Restaurant Review: Equus at Castle on the Hudson in Tarrytown
Equus at the Castle on the Hudson sets new local price heights. Will Westchester bite?
Photo by Cathy Pinsky
The elegant dining room opens out onto a stone terrace.
The magic (and profit margins) of restaurants lies in the fuzzy logic of “perceived value.” That means that a diner at Blue Hill at Stone Barns—one of Westchester’s priciest restaurants—generally walks away delirious, though, technically, he’s eaten only a bunch of root veg, some fish, and a few scraps of pork. The trick is to exceed the diner’s expectations through pure restaurant craftsmanship; to brew such an overwhelming potion of flavor, décor, and service that the delirium lasts beyond the sting of the check.
Equus, the restaurant at the plush Castle on the Hudson hotel, starts with more than just “perceived” value. This crenellated former estate holds essential value in its historic architecture and hilltop site. Many of the rooms and terraces of the grand old house, formerly known as Carrollcliffe, offer expansive views of the Hudson and Palisades, which makes it—not surprisingly—a favorite site for marriage proposals and weddings. This past winter, the property was purchased by a Japanese hotel company that’s been busy updating tired rooms. Still, the great house remains. There is the Oak Room’s historic wood paneling and the subtle boar’s head carved into the granite hearth, two of many architectural elements that Carrollcliffe’s builders salvaged from historic European structures.
Even with inherent charm, Equus often gets in its own way. Unlike Westchester’s hottest table, Blue Hill at Stone Barns (which merely calls to confirm your table), the reservation policy at Equus is prohibitive. To book on OpenTable, one must provide a credit card under the threat that, if you cancel “within the 48 hour window, a $25 fee per person will be applied and, on holidays, $50 will be charged.” First impressions were further dinged when we were shown to Equus’s lovely stone terrace for cocktails. The grand estate’s spectacular view and setting were marred by thin tablecloths over wobbly metal tables, paired with floral outdoor furniture that would have been at home in a Boca Raton condo. The cocktail menu was forgotten (as it was again in a later meal—though one actually exists) until after we’d ordered a Negroni, which arrived bizarrely served in a Pilsner glass over a mountain of ice cubes.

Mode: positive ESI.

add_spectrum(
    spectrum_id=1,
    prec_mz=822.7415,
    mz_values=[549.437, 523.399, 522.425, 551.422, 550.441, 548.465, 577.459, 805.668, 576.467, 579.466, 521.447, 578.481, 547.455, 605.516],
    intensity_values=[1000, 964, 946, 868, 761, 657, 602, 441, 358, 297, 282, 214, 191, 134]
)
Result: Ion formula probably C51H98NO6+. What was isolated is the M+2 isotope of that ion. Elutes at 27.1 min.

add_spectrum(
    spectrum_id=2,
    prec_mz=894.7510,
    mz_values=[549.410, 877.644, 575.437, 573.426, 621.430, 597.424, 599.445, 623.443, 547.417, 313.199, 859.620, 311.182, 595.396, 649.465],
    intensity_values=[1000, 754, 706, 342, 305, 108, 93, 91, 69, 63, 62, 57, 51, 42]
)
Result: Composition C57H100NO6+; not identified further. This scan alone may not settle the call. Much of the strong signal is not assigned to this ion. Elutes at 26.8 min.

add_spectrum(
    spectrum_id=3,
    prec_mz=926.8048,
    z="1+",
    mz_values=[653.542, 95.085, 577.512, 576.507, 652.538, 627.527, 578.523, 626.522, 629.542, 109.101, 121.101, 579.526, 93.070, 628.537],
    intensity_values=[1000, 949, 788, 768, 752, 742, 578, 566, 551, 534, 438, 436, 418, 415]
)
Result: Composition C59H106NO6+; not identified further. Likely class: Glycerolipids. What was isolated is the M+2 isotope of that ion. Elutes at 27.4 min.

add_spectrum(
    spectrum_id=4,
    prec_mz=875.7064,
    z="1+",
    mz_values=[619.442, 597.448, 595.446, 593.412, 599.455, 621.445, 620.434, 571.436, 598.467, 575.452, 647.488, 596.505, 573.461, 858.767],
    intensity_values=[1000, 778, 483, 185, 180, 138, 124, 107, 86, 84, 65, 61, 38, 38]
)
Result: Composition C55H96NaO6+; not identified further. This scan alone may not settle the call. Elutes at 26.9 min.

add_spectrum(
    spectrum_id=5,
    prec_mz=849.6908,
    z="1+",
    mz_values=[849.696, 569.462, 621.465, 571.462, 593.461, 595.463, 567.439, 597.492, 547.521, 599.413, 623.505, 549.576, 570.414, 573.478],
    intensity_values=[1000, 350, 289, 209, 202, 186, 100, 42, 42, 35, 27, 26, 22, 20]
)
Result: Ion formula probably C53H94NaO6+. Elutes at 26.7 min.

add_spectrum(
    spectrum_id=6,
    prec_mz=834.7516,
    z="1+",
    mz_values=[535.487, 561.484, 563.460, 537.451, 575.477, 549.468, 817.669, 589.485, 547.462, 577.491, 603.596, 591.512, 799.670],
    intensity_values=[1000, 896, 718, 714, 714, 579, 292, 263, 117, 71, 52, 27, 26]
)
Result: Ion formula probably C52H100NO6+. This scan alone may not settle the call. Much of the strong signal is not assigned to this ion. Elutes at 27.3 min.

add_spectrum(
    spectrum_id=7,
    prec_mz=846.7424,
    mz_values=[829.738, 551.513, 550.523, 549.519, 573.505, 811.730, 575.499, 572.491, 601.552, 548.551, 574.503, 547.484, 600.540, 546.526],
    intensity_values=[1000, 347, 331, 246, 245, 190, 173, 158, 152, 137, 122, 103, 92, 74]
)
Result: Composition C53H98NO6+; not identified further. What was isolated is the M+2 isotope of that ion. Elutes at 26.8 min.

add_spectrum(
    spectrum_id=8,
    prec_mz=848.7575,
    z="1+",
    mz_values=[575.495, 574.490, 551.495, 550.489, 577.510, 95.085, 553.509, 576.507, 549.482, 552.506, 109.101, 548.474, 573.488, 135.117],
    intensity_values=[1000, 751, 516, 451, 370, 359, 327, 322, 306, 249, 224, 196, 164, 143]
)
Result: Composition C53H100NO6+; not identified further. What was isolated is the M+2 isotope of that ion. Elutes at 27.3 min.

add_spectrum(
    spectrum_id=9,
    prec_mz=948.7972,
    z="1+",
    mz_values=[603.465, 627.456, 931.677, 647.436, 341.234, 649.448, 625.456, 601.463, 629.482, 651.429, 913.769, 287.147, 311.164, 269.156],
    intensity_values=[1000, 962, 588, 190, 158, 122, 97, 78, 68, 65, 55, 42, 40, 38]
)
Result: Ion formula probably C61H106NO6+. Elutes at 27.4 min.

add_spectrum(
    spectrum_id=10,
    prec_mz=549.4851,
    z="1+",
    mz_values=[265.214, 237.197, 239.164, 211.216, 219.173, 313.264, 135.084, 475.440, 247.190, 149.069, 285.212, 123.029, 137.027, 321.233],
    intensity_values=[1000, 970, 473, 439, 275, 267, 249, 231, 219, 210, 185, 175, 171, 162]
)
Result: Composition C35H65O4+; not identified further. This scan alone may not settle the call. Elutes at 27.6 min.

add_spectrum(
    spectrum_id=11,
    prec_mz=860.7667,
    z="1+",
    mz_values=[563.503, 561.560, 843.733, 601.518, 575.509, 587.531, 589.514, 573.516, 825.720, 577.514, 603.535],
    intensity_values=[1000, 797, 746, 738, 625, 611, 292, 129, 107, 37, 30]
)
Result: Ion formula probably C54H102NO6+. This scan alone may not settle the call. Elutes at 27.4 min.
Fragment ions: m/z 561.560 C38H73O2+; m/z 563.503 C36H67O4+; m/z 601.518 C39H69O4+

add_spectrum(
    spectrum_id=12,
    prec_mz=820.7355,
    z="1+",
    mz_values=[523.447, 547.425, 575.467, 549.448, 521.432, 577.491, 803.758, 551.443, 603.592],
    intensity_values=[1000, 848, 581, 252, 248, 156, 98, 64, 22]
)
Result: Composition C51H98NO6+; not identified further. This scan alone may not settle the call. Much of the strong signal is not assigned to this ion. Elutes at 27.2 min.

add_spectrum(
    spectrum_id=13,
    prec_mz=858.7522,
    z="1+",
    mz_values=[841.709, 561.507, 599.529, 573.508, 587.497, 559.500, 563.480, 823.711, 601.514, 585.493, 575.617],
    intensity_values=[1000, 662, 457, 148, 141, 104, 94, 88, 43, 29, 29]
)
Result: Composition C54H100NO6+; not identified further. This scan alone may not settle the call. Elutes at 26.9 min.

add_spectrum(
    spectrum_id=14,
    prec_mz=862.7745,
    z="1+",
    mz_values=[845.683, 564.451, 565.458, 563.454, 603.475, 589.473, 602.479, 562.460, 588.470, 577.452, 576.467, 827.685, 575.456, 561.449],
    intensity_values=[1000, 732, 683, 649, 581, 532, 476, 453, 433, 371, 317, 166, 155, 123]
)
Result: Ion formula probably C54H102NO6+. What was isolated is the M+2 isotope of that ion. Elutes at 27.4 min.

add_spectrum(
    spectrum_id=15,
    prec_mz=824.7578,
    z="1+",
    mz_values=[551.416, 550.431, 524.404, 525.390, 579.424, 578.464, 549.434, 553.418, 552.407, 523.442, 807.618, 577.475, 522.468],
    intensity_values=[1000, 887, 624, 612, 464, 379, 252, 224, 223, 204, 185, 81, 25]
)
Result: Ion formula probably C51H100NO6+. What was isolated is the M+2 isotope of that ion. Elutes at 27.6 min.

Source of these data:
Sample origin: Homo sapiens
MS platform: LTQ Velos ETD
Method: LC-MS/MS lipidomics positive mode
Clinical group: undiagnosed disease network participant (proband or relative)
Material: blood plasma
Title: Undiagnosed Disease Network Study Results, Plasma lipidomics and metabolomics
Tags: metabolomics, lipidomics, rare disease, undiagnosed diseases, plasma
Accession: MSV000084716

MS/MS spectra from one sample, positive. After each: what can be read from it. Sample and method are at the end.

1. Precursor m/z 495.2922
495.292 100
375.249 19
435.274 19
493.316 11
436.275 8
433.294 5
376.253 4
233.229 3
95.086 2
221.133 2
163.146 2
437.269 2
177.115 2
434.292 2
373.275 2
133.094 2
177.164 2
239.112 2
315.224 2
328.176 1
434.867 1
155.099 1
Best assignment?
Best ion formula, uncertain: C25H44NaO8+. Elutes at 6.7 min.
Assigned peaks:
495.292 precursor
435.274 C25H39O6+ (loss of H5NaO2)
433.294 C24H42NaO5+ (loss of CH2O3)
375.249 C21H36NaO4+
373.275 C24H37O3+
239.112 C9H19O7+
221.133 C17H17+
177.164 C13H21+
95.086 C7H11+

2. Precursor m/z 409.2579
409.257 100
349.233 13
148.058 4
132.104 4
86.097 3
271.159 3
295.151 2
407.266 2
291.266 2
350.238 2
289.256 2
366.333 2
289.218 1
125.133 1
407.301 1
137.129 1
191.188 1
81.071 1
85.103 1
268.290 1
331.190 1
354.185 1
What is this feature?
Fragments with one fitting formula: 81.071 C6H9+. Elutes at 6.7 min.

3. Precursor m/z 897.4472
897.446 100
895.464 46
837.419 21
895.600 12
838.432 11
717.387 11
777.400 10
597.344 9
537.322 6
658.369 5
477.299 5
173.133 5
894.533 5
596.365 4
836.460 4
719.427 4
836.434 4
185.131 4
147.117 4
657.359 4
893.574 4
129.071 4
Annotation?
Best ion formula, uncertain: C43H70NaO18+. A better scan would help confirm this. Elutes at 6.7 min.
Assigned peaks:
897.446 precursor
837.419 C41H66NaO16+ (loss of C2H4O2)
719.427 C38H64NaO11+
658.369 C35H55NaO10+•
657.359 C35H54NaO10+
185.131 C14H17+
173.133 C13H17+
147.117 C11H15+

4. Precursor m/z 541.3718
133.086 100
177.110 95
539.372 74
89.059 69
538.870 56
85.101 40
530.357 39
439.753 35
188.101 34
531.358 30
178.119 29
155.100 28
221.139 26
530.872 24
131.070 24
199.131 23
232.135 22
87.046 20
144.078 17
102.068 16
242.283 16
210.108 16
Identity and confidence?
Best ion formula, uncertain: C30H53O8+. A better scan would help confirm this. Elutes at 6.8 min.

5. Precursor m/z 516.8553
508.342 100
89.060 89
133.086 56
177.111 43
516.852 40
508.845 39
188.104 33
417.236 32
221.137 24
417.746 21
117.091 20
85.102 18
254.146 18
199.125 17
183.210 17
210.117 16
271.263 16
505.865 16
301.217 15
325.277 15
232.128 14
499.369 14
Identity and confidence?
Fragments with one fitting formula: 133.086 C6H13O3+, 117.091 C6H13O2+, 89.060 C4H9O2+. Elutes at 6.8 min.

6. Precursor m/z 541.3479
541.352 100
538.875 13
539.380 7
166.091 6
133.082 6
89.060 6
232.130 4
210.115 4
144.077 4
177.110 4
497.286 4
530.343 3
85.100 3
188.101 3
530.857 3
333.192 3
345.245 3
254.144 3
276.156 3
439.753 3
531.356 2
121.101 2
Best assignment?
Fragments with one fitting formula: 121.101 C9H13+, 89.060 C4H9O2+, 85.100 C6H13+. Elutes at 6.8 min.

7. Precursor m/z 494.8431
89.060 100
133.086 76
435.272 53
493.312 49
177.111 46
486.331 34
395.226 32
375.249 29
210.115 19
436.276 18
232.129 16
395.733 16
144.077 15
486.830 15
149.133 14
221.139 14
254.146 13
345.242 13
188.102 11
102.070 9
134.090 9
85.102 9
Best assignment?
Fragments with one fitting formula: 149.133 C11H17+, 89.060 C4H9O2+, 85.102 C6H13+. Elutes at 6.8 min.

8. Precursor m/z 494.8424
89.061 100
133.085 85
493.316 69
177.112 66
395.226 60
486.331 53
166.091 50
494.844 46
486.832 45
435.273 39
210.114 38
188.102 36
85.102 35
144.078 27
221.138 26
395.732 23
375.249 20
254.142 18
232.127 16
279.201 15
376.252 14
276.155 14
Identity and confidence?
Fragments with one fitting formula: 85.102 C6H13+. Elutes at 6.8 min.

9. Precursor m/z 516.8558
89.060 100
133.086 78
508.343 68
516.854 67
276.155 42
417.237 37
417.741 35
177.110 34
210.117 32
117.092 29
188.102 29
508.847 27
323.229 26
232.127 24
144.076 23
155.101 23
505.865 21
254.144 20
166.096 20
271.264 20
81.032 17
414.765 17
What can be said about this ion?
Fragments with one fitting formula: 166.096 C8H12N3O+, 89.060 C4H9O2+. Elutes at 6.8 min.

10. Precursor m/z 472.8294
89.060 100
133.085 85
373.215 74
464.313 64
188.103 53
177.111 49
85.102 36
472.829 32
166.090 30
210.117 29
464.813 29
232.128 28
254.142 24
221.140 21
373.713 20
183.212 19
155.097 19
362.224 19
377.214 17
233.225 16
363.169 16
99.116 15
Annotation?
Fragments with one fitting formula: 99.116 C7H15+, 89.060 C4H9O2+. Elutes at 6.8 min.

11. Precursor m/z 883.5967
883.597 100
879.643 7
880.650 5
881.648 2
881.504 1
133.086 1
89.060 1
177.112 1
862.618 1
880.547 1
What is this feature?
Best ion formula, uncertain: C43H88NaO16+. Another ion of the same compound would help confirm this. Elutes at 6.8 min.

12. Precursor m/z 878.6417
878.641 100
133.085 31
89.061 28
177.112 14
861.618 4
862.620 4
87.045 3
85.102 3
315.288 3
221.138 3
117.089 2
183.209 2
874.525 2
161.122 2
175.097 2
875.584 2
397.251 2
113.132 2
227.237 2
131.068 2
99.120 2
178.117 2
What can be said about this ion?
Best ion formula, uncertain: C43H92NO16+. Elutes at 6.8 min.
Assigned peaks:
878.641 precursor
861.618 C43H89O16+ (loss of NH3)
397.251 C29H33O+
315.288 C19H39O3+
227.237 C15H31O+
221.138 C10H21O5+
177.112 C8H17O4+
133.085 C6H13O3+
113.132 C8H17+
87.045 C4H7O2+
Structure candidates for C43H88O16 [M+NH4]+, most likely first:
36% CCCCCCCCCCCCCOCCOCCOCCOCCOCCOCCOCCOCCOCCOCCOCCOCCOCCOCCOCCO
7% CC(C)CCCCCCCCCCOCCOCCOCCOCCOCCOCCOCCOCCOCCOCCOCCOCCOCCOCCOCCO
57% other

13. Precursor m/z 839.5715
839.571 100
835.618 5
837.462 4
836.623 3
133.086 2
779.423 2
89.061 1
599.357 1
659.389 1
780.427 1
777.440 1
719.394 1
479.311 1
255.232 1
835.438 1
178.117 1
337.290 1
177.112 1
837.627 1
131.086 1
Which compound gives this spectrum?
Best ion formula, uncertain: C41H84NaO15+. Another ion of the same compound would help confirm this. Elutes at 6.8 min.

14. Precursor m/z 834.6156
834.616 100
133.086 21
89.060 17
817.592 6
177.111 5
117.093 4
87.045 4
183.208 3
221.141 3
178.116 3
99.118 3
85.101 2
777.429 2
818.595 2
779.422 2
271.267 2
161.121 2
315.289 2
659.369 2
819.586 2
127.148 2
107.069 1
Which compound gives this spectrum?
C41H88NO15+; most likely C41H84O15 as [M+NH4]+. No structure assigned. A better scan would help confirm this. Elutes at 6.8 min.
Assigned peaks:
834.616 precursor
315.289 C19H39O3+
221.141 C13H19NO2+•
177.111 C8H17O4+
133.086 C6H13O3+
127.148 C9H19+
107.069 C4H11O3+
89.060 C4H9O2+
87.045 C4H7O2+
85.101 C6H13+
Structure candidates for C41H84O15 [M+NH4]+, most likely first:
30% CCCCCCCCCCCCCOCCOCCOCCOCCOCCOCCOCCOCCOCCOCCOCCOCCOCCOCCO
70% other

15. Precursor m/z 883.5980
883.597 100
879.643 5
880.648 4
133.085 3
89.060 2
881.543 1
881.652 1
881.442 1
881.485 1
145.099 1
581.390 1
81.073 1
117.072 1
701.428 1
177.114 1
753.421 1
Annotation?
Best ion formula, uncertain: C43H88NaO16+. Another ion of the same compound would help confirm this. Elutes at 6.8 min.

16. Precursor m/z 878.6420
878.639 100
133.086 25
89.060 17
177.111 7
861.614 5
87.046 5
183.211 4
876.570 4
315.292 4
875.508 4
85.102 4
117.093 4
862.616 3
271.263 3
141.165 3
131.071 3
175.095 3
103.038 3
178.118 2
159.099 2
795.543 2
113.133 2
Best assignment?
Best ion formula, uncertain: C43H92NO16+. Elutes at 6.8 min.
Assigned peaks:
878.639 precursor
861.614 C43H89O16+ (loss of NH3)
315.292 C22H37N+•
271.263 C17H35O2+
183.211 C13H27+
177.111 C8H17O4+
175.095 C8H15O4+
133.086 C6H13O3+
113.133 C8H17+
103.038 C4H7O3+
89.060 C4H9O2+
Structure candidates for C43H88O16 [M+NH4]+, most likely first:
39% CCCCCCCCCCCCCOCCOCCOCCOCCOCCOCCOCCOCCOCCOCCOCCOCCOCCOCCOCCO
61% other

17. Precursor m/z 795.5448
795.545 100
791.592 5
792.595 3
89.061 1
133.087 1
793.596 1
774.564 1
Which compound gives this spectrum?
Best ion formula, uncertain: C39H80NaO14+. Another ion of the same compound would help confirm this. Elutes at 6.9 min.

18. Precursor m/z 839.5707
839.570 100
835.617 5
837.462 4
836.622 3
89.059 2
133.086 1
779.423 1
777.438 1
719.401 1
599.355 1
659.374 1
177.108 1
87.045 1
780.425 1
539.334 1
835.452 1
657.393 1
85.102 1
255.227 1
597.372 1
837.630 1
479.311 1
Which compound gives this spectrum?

Once we were seated for dinner in the sparsely populated Oak Room—we didn’t bother reserving for a subsequent visit—at least our old friend, the boar, was still in residence. Four amuse bouches arrived, which included a stellar shot of corn mousse with sweet corn kernels and a scattering of salty, dehydrated olive. It was delicious, but not quite enough to soothe the sting of the right side of the menu: Equus is a very expensive restaurant, offering Westchester’s most expensive à la carte menu. Appetizer prices range from $18 for a mesclun-and-crudité salad to $33 for a terrine de foie gras. Mains are steeper and span (at the cheapest end) $41 dishes of sea bass and red snapper, respectively, and top out at a $60 lamb loin and a $65 8-ounce Washu beef sirloin. The chicken dish costs $50.